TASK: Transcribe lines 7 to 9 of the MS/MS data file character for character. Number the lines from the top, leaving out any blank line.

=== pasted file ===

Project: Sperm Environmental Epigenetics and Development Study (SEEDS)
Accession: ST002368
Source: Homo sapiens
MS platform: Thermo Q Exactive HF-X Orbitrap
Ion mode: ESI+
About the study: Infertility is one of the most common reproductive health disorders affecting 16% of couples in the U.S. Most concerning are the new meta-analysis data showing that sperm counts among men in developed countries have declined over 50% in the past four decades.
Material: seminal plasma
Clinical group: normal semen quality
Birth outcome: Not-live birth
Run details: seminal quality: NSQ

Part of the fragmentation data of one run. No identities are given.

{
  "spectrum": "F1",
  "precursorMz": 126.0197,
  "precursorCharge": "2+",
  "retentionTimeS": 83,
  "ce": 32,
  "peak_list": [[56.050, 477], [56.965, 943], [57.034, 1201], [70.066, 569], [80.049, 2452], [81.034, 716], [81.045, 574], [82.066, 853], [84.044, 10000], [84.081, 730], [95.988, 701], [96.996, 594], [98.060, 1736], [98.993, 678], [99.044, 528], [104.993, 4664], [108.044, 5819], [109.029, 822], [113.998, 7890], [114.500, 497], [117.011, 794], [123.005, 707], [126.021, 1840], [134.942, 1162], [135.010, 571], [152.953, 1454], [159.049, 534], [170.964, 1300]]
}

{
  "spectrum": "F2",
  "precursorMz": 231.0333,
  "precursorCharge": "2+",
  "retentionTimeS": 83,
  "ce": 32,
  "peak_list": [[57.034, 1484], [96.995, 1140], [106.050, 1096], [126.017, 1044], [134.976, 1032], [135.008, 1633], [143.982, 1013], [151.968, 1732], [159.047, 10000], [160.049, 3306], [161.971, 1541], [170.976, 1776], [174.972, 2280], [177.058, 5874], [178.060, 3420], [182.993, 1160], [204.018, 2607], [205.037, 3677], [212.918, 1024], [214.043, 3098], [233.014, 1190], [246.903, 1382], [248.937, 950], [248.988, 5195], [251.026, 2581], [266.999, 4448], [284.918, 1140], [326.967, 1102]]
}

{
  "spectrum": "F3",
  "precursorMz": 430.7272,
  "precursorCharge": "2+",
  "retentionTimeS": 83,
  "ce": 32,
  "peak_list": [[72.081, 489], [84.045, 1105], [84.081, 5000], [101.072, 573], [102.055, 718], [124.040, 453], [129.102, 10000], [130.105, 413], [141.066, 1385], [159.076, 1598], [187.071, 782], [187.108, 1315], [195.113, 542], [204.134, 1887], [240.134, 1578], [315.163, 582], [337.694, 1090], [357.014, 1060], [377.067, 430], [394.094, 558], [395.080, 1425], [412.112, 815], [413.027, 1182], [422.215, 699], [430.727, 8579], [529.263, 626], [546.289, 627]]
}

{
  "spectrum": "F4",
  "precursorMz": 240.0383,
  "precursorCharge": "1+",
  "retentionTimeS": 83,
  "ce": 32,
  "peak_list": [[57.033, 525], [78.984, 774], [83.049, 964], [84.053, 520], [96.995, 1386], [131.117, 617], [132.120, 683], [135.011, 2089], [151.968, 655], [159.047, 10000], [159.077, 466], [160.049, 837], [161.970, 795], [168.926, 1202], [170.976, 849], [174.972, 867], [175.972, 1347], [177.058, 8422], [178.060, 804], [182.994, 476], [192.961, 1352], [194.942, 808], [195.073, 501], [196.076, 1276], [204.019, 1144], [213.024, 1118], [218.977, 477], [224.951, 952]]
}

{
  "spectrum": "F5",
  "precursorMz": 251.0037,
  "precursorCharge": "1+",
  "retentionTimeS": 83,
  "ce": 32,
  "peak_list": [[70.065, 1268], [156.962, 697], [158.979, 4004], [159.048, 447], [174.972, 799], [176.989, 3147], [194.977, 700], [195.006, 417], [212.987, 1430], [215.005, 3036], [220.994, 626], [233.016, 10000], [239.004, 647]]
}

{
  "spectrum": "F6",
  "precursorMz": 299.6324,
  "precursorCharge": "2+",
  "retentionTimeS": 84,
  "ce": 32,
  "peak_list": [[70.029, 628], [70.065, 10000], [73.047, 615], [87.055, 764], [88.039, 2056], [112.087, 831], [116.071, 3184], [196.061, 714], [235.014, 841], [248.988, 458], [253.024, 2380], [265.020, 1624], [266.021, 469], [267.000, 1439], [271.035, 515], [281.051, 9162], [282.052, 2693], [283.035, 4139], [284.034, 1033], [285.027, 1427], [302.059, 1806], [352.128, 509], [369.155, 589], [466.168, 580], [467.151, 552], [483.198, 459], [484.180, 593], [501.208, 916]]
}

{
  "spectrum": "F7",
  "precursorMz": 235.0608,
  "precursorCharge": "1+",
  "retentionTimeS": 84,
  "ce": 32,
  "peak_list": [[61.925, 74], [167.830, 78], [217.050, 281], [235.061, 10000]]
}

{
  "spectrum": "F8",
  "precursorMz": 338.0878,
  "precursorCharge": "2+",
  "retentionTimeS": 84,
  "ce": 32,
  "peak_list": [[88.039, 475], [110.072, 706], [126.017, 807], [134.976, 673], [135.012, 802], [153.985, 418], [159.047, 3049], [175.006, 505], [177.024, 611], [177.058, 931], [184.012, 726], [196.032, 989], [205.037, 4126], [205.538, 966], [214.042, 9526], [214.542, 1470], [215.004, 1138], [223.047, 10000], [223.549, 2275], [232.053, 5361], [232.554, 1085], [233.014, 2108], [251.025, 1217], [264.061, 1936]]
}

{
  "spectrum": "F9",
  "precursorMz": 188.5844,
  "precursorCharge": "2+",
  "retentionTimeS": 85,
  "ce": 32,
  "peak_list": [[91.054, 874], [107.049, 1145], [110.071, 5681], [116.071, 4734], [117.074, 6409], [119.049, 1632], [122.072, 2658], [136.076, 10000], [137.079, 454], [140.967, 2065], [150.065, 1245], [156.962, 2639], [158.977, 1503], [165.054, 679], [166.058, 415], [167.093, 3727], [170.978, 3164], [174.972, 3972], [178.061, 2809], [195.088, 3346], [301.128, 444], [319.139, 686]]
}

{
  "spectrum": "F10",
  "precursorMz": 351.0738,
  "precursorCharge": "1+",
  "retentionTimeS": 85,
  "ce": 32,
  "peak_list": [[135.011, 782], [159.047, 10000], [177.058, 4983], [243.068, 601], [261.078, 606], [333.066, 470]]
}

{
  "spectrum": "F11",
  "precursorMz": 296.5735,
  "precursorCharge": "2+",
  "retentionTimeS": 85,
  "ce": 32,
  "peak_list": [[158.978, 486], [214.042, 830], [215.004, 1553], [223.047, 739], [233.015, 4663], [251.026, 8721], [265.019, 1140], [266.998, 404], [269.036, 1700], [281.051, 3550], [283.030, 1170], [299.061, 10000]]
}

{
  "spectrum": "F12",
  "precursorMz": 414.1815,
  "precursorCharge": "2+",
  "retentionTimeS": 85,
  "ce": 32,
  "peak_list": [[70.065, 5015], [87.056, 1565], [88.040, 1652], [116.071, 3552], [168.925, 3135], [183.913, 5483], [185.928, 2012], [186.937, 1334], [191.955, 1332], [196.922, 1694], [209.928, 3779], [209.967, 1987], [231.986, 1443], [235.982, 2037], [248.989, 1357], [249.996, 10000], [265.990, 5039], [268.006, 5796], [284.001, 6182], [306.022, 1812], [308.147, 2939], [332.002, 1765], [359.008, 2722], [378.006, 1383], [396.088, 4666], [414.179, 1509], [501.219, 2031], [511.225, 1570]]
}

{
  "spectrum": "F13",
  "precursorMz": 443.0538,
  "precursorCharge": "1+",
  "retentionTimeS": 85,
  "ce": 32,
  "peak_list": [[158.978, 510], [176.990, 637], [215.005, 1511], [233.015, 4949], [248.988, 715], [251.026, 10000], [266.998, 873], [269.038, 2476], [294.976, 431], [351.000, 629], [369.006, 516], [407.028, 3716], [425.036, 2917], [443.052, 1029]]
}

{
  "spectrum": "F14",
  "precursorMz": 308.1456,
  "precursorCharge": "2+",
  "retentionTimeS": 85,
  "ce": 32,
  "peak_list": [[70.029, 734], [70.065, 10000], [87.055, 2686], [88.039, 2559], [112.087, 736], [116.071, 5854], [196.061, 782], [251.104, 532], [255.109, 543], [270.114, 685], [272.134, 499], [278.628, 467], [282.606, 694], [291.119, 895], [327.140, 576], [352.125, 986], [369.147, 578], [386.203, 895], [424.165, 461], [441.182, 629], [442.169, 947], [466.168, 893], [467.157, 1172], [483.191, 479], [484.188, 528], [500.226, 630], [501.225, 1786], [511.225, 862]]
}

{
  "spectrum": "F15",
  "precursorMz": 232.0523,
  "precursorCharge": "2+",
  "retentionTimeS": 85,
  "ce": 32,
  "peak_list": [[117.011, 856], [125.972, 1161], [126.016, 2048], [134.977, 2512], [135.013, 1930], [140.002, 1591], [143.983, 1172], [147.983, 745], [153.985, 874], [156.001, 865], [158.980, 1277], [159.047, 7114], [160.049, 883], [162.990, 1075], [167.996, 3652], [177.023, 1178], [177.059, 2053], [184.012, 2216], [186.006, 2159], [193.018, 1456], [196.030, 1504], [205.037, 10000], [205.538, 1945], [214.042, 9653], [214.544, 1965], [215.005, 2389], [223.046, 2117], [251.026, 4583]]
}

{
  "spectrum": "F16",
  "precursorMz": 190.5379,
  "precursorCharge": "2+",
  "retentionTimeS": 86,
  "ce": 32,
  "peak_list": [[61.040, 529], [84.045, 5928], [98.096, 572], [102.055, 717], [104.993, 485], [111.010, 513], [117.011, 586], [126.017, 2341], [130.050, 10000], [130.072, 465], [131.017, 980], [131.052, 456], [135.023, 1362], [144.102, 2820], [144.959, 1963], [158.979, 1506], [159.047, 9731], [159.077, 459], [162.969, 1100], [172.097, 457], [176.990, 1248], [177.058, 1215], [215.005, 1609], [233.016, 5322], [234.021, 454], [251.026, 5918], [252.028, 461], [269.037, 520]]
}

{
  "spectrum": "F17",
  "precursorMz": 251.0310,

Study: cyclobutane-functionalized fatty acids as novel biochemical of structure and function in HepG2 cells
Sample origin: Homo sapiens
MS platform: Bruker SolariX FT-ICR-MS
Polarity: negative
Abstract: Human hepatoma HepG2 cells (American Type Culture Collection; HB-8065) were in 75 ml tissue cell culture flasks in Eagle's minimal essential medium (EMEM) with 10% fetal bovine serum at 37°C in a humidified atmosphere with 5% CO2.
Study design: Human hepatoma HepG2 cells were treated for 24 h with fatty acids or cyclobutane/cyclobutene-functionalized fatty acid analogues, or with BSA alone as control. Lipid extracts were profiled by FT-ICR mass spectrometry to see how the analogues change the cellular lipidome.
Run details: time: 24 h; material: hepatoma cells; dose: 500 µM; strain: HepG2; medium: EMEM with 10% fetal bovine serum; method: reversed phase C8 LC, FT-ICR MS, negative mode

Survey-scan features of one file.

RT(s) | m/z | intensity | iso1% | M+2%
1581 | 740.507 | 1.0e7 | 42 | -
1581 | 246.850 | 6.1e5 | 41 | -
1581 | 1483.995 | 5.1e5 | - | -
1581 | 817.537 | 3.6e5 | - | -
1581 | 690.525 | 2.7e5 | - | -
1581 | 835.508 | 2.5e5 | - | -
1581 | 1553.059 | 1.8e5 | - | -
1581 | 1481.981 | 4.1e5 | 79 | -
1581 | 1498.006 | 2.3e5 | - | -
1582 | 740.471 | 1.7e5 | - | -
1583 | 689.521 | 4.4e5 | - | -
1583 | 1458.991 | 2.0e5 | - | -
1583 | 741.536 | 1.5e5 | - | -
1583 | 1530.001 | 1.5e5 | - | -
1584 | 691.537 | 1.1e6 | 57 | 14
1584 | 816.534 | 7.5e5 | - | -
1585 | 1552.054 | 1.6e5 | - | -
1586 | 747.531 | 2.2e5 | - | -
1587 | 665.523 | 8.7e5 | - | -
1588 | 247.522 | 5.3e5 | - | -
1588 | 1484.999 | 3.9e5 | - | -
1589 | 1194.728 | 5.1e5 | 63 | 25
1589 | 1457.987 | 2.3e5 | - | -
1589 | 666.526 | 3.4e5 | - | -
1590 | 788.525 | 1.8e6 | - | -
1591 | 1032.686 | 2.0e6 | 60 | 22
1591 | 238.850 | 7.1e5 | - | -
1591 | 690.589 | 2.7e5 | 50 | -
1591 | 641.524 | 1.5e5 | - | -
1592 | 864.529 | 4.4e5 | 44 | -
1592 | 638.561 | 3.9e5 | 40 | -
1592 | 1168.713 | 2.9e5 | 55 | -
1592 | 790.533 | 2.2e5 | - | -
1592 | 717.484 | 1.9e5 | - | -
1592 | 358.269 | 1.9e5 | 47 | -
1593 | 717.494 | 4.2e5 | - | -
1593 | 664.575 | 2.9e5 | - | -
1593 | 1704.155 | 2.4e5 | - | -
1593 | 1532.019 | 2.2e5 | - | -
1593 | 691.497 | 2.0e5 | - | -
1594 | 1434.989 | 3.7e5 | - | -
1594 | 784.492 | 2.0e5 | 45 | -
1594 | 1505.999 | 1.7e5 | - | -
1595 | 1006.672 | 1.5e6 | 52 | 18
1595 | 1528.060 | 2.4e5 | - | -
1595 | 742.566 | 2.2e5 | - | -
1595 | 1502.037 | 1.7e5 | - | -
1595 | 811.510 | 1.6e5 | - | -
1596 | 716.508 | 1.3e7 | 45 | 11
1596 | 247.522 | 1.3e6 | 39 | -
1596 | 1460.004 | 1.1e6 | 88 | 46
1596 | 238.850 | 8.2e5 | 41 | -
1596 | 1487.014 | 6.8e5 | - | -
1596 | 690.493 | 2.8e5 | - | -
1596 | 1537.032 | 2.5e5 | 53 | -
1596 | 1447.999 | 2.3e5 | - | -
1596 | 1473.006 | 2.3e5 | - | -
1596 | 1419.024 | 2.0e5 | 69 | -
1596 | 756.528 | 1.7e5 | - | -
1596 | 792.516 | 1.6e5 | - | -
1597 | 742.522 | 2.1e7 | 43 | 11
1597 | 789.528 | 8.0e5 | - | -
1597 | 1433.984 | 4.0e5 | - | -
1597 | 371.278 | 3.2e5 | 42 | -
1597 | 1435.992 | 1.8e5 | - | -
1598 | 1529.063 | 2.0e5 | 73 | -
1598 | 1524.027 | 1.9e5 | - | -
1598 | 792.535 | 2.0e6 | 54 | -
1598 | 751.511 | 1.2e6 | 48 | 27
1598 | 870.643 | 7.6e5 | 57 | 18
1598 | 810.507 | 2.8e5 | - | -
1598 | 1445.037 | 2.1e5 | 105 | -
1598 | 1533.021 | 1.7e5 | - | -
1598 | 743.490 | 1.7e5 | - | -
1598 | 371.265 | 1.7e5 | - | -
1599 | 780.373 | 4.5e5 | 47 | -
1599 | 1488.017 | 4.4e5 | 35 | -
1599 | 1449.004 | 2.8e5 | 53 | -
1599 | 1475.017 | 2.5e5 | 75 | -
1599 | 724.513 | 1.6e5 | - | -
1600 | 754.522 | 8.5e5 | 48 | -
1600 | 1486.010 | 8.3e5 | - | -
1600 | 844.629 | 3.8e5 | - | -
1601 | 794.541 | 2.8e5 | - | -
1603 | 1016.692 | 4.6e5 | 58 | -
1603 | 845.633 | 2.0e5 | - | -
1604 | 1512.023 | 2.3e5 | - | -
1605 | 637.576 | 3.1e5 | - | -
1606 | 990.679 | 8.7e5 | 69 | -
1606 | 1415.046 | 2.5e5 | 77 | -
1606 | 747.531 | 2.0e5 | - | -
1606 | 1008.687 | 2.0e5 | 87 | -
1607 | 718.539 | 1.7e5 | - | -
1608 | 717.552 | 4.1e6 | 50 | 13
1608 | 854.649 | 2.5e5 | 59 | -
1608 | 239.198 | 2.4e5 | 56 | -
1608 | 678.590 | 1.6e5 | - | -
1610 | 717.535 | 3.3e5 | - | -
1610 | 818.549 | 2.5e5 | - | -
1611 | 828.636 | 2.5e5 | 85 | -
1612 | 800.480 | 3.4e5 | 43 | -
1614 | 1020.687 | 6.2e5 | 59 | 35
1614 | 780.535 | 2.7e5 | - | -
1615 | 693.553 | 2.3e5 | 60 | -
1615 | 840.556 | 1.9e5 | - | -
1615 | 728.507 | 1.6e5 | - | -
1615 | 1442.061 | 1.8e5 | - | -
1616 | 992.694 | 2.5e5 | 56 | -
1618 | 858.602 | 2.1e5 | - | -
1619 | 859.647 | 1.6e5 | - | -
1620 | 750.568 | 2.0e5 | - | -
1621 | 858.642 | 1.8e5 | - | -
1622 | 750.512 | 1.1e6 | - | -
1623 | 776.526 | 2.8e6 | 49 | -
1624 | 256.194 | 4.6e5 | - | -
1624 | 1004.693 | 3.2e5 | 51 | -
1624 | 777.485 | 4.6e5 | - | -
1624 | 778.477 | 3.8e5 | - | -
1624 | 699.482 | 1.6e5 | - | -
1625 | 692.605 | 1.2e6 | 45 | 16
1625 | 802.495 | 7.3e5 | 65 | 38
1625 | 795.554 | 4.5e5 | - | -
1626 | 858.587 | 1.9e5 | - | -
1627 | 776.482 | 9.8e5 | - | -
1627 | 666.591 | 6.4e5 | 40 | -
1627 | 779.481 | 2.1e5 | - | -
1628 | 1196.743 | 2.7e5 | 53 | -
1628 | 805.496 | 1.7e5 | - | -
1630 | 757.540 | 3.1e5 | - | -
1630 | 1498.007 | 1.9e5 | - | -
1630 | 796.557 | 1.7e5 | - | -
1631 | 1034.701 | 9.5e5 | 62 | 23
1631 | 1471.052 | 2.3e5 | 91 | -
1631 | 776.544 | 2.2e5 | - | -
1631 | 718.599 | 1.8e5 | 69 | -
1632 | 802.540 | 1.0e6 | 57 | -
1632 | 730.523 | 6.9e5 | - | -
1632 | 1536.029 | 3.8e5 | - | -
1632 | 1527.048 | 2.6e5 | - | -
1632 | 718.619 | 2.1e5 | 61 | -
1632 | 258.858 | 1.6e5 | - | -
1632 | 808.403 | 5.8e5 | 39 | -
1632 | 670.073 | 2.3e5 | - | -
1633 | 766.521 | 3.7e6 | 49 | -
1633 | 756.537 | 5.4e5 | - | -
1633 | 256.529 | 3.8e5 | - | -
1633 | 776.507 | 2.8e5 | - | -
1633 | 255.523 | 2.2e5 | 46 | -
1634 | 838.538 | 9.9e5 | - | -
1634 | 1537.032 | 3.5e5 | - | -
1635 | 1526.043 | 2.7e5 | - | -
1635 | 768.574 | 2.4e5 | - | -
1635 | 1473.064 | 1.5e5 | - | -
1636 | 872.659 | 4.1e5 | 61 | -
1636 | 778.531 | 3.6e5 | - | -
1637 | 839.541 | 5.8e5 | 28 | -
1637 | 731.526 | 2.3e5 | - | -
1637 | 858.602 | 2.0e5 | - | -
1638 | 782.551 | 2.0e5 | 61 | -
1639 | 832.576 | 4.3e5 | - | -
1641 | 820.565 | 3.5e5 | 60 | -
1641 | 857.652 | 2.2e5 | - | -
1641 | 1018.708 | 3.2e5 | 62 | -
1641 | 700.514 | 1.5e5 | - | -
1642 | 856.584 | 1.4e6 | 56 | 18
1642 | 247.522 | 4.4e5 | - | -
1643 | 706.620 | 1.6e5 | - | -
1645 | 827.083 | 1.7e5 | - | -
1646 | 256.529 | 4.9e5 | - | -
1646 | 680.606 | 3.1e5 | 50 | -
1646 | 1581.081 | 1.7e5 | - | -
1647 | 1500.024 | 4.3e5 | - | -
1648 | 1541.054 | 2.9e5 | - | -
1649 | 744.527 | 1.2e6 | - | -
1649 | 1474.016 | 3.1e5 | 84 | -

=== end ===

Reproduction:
Material: seminal plasma
Clinical group: normal semen quality
Birth outcome: Not-live birth